Tyrrell’s Futures Semillon 1986
|Tyrrell’s Futures Semillon 1986
A sprinkle of magic
25 years old. 25 years young even. What makes this wine attractive is a matter of simplicity. Of purity and length and ‘I can’t believe it’s 25 years old’ youthfulness. In truth it’s probably a simple wine, one produced from good – but not top shelf – grapes, and crafted in a style that was probably not intended to still be kicking 25 years on.
It’s this combination however that makes this Semillon something of an enigma. An enigmatic wine, produced in an enigmatic wine region and crafted from an enigmatic variety, all of which makes me excited. Excited about it’s vinosity, about the fact that it’s simple but simply awesome (in it’s mode).
Stepping back a bit, this wine came to me from renowned Hunter winemaker Andrew ‘Thommo’ Thomas (he of Thomas Wines). Thommo brought it down as part of a 10 year vertical of his blingworthy, trophy loving Braemore Semillon, arguably the most famous white wine in the Hunter Valley and, again arguably, one of Australia’s longest living white wines.
But hold on, this comes from the Tyrrell’s stable, not Thomas Wines, how does that work? Well Thommo made it, watched it go down the bottling line and picked it out as something special. Hence why he’s still got some now and why he still shows it.
The value is just how good it looks now. Apparently a variable beast (fuck you cork) this particular bottle looked genuinely vibrant, glowing yellow in the glass and smelling of toast and nuts and buttercups and sweet things, all mixed with lemon honey juiciness for good measure. It’s open and generous and comforting, with both sweet open flattering softness as well as ‘I’ll do it my way’ citrus. Ultimately it’s an old wine – though not a tired one – with a vibrant yellow apple, custard and buttery opulence finished off with slightly tart acidity and no shortage of length.
Again what I like most about this wine is just how bloody fresh it is. It’s 25 years old yet is lighter, more tactile and more layered than many 5 year old showstoppers. As a result I was excited. Others may not have felt it but I loved this wine, loved swishing it around my mouth and reveling in the toasty Semillon goodness. Big yes. A big ‘fill that glass back up’, ‘do you have another’ simple loveliness. Mike Bennie put it best with one word – ‘life’. Wine alive…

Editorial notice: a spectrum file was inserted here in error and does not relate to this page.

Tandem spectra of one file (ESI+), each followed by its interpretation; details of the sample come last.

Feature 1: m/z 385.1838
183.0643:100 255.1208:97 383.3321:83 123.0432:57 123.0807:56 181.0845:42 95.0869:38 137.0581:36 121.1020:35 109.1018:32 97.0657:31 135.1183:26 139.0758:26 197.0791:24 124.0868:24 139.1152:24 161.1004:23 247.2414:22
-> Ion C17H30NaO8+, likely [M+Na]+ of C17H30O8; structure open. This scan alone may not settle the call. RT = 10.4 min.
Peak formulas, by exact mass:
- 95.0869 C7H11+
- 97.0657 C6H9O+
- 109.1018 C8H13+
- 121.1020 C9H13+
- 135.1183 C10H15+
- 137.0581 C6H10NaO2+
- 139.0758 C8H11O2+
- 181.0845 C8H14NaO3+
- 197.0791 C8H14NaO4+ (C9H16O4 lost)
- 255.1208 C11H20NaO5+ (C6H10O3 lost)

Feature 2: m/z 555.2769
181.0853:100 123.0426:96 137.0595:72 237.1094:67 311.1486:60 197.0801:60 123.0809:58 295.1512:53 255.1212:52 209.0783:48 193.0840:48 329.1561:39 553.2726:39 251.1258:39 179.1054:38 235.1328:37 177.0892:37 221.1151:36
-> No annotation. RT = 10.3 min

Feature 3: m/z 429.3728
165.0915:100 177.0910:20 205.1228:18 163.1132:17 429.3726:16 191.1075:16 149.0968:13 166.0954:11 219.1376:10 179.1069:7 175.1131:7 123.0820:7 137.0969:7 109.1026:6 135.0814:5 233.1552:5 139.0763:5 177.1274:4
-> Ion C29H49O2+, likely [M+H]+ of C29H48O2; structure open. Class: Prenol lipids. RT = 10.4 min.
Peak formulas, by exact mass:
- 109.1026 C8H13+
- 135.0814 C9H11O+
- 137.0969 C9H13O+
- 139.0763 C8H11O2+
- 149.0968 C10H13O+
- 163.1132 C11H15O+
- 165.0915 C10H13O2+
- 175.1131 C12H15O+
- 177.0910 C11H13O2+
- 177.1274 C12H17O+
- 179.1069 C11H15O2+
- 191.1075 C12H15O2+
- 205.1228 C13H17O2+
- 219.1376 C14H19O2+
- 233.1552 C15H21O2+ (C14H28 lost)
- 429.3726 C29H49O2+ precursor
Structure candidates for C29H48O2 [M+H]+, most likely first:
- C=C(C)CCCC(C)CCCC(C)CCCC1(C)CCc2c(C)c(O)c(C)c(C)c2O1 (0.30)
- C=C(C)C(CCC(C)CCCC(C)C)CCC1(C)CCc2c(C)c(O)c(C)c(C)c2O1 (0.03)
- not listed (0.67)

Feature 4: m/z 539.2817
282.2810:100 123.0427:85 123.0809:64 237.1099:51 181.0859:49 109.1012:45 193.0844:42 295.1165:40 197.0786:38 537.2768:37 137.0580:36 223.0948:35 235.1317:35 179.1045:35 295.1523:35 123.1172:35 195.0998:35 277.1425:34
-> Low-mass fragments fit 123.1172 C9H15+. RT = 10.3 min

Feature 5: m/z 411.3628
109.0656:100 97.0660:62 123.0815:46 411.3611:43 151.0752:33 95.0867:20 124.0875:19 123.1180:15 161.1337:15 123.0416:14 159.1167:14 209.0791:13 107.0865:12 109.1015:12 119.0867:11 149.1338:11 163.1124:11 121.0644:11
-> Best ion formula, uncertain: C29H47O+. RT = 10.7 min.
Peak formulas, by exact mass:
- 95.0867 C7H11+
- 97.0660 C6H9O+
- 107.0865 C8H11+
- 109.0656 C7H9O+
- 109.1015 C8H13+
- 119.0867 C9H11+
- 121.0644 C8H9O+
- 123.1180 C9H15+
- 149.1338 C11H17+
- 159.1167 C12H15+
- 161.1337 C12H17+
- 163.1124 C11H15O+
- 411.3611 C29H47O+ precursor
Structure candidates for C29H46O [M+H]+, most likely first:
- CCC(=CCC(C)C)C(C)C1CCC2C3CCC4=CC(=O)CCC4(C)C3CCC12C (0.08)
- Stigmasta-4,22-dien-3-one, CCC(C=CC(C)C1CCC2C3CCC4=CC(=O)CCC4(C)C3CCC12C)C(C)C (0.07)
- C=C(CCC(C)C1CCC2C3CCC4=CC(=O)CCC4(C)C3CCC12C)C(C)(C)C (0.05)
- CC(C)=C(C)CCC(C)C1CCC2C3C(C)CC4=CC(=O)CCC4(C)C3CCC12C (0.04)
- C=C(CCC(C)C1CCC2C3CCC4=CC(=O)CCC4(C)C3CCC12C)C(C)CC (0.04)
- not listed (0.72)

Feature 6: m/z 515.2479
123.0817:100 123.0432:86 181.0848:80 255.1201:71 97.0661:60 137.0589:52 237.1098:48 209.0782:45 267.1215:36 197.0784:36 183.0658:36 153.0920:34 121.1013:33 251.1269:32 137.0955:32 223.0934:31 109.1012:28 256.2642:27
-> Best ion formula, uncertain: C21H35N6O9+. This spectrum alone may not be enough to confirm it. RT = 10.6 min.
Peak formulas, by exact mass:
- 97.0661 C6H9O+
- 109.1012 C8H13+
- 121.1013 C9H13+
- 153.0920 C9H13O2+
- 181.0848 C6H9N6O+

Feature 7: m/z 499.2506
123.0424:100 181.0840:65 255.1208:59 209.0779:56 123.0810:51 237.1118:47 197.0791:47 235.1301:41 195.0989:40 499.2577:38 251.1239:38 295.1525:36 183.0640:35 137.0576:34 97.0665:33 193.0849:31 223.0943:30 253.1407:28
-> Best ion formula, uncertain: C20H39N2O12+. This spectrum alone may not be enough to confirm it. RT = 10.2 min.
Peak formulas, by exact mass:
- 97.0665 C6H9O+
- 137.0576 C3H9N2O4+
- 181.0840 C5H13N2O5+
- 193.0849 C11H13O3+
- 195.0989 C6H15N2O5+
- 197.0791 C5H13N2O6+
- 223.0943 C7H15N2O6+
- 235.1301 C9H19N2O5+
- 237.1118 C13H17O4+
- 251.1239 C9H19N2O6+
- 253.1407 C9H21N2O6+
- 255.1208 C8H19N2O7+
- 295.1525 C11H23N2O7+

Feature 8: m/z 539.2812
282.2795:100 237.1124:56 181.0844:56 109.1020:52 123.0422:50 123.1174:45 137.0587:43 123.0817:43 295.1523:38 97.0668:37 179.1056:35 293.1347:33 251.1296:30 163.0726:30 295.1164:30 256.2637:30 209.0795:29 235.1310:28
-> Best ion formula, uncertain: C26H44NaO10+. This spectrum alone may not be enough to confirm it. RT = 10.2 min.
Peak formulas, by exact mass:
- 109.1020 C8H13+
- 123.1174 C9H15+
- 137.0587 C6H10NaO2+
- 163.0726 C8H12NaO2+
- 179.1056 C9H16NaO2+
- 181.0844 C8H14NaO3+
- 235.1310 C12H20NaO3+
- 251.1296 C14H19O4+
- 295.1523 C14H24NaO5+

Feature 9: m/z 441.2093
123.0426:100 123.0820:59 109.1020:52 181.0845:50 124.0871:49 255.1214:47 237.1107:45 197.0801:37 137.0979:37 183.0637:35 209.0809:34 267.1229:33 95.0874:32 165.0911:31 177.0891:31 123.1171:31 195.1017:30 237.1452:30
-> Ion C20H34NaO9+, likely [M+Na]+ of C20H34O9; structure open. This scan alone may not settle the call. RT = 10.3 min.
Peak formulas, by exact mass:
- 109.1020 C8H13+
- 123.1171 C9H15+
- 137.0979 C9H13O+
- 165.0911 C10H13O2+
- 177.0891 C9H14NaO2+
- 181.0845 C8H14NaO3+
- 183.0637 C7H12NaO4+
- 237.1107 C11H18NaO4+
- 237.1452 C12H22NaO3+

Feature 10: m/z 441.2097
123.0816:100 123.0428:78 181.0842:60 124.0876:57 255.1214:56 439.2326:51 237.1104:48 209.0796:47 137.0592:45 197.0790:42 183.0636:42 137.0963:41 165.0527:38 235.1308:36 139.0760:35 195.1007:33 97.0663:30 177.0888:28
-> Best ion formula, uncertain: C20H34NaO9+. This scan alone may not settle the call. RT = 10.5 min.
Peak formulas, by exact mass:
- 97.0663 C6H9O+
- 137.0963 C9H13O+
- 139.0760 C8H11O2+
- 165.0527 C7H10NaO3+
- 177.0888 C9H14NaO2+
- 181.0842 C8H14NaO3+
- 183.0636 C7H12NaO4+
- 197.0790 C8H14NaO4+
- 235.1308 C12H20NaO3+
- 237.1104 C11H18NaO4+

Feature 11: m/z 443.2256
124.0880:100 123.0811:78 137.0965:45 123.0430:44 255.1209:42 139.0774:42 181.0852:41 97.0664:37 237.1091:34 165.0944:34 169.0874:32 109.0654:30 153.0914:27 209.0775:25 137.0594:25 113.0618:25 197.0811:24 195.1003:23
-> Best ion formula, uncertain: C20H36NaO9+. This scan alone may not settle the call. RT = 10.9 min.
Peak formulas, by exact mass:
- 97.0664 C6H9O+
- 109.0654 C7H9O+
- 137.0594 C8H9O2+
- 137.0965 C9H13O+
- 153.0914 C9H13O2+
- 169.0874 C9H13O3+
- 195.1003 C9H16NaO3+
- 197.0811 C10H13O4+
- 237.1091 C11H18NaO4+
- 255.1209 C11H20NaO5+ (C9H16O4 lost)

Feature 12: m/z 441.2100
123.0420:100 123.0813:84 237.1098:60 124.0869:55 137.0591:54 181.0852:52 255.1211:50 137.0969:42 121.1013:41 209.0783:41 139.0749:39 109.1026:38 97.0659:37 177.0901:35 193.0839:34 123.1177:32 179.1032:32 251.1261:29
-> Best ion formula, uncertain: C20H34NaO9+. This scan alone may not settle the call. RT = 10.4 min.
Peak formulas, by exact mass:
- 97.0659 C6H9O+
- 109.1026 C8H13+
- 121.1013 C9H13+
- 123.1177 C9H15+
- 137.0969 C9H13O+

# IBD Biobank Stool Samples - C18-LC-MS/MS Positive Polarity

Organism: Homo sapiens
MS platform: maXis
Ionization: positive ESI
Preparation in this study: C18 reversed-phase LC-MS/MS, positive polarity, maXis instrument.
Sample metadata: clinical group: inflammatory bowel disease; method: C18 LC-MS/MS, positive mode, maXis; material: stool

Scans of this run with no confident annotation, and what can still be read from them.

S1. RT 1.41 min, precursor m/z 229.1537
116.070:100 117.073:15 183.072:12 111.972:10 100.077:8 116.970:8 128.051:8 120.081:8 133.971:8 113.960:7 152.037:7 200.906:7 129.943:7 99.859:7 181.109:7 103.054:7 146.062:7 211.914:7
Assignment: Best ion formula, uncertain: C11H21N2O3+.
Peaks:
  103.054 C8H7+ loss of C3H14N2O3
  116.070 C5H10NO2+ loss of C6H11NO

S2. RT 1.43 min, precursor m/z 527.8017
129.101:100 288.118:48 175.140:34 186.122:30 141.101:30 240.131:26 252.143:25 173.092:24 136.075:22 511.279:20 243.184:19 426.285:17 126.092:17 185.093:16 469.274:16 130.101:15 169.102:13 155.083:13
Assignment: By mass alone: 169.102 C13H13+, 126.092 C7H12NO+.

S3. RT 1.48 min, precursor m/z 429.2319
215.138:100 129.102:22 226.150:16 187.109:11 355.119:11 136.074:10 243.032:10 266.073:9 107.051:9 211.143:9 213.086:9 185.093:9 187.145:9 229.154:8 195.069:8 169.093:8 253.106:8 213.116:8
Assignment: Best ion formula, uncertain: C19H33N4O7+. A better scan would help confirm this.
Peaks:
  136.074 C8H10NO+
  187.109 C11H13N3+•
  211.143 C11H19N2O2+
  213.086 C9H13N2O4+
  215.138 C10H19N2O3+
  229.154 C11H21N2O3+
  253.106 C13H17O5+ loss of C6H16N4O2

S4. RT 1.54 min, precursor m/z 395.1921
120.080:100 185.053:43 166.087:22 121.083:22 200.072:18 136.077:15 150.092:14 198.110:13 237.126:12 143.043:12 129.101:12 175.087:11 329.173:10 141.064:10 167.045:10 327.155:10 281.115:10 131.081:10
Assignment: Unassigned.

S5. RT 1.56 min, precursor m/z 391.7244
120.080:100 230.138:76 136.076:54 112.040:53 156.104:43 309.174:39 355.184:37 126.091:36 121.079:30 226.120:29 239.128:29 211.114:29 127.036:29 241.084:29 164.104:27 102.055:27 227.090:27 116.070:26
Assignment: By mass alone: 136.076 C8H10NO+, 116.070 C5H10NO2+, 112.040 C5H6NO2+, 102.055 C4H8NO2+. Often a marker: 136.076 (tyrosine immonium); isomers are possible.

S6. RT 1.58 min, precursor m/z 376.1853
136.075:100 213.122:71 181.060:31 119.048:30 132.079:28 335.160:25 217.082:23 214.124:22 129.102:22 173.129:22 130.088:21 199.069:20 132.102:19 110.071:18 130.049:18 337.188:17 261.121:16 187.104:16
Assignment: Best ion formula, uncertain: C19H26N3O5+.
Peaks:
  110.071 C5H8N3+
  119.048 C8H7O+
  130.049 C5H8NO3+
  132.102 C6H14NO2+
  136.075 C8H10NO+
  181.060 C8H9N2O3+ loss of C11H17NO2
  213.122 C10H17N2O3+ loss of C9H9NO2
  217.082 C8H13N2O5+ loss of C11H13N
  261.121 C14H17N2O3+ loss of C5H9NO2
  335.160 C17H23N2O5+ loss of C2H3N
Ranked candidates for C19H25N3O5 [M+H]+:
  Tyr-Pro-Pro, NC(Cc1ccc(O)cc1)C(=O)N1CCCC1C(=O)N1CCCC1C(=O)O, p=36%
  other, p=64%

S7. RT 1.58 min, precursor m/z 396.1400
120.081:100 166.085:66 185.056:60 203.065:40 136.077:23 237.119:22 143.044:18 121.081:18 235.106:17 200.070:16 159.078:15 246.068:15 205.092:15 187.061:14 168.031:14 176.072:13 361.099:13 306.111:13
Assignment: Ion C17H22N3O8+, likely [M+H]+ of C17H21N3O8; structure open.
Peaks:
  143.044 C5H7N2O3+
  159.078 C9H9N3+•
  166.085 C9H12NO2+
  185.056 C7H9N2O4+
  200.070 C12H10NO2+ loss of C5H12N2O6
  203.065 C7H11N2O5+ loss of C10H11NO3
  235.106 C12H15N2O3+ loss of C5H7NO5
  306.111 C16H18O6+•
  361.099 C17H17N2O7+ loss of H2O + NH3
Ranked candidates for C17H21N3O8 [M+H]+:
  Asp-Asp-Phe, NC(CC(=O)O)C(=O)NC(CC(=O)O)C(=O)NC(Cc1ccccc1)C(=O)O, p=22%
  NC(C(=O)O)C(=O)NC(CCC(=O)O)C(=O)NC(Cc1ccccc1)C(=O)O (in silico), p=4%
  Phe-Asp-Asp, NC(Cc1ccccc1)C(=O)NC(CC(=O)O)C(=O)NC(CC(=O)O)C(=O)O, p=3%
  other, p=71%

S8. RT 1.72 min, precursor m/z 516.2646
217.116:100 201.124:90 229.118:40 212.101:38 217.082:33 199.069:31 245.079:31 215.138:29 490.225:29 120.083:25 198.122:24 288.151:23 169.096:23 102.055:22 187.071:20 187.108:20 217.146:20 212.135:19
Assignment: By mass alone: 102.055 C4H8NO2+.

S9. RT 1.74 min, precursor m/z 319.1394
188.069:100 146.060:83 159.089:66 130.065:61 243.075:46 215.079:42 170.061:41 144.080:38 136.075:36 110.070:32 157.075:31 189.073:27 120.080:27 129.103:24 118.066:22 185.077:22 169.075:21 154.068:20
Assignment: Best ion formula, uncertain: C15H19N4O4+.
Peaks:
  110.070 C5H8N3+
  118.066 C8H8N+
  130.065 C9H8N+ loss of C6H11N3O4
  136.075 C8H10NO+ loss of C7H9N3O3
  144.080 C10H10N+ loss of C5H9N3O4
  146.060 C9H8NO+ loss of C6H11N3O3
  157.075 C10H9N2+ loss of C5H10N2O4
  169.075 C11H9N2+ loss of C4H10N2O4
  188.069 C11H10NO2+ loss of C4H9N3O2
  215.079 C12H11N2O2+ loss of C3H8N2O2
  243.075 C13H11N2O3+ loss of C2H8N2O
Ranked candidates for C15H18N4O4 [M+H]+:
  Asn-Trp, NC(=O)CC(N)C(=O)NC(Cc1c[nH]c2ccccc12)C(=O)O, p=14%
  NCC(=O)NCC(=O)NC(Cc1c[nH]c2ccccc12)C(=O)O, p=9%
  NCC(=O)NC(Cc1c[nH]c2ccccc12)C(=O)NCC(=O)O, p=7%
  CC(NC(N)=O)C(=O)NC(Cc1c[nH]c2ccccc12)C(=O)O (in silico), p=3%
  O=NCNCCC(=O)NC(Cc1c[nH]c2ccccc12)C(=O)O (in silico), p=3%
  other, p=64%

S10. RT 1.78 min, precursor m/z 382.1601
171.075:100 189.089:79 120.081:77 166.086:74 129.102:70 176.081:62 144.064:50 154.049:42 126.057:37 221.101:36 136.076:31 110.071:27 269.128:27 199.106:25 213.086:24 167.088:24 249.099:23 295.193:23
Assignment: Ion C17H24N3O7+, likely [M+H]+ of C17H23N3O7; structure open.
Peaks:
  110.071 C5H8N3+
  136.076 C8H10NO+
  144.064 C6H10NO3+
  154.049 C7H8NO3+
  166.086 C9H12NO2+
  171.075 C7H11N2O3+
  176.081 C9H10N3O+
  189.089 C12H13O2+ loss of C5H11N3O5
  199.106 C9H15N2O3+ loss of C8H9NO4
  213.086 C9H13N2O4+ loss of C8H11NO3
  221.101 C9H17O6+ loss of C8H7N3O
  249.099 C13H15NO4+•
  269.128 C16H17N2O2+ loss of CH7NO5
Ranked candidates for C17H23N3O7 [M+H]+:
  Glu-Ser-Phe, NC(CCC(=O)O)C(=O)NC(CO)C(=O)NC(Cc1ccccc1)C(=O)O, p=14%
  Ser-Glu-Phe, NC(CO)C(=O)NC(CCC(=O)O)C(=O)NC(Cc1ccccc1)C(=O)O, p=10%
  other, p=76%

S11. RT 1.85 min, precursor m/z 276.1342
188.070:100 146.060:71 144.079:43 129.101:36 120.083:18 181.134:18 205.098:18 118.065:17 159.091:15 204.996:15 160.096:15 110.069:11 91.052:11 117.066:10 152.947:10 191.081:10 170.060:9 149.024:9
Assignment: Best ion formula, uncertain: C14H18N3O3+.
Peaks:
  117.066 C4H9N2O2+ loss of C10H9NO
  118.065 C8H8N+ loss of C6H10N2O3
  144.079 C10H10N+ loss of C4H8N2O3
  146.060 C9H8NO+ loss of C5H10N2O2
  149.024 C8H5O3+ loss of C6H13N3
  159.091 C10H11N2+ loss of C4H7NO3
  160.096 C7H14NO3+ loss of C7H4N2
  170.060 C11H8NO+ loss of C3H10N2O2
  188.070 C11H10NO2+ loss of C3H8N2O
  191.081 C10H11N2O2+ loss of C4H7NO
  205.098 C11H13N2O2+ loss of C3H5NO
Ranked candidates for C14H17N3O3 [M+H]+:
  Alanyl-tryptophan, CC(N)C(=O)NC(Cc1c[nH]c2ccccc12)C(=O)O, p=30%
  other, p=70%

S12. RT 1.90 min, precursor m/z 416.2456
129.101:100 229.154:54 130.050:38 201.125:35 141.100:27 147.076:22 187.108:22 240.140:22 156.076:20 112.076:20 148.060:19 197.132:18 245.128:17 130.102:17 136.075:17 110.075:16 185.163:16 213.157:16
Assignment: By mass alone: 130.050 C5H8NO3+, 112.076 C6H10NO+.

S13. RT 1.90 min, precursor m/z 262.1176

|Thomas Bramore Semillon
As mentioned this wine followed at the tail end of a vertical of Thomas Wines Braemore Semillon, a vertical that really deserves a full post of it’s own. I didn’t take proper notes though so all I can offer up is this little tidbit.. buy some! Buy the cooler, wetter, quixotic vintages in particular like the 06 (which is currently available) or hunt down the 04 (my super favourite) and 02 (the good bottles). Drink them cold, with whiting or sardines or anchovies or calamari or even just by themselves, just to prove to yourself how awesome these older wines are.
It sounds a bit indulgent (and nepotistic given the fact that I’m friends with the winemaker) to describe this as one of the most drinkable white wines in the land but I just don’t care. Even the ‘off vintages’ – like the 2010 – mysteriously disappeared from my glass. Truth be told all that really counted against this group of wines was age (or a lack of it), with the 08 and 09 in particular looking angular and pre-pubescent.
The joy here though is the tension. Those aforementioned younger wines haven’t quite got it yet but, chameleon like, once the wines past 5 years of age they seem to metamorphose into glory. The joy, for me at least, is that juiciness – without sweetness – that makes the wine solemn as a youngster but more glorious the longer you can leave it post 5yrs of age (right up until 20 years of age for the top wines).
Ultimately, all I can do is quote Jancis when referring to wines like this:
‘Hunter Semillon is Australia’s gift to the world’
Nice work Jancis.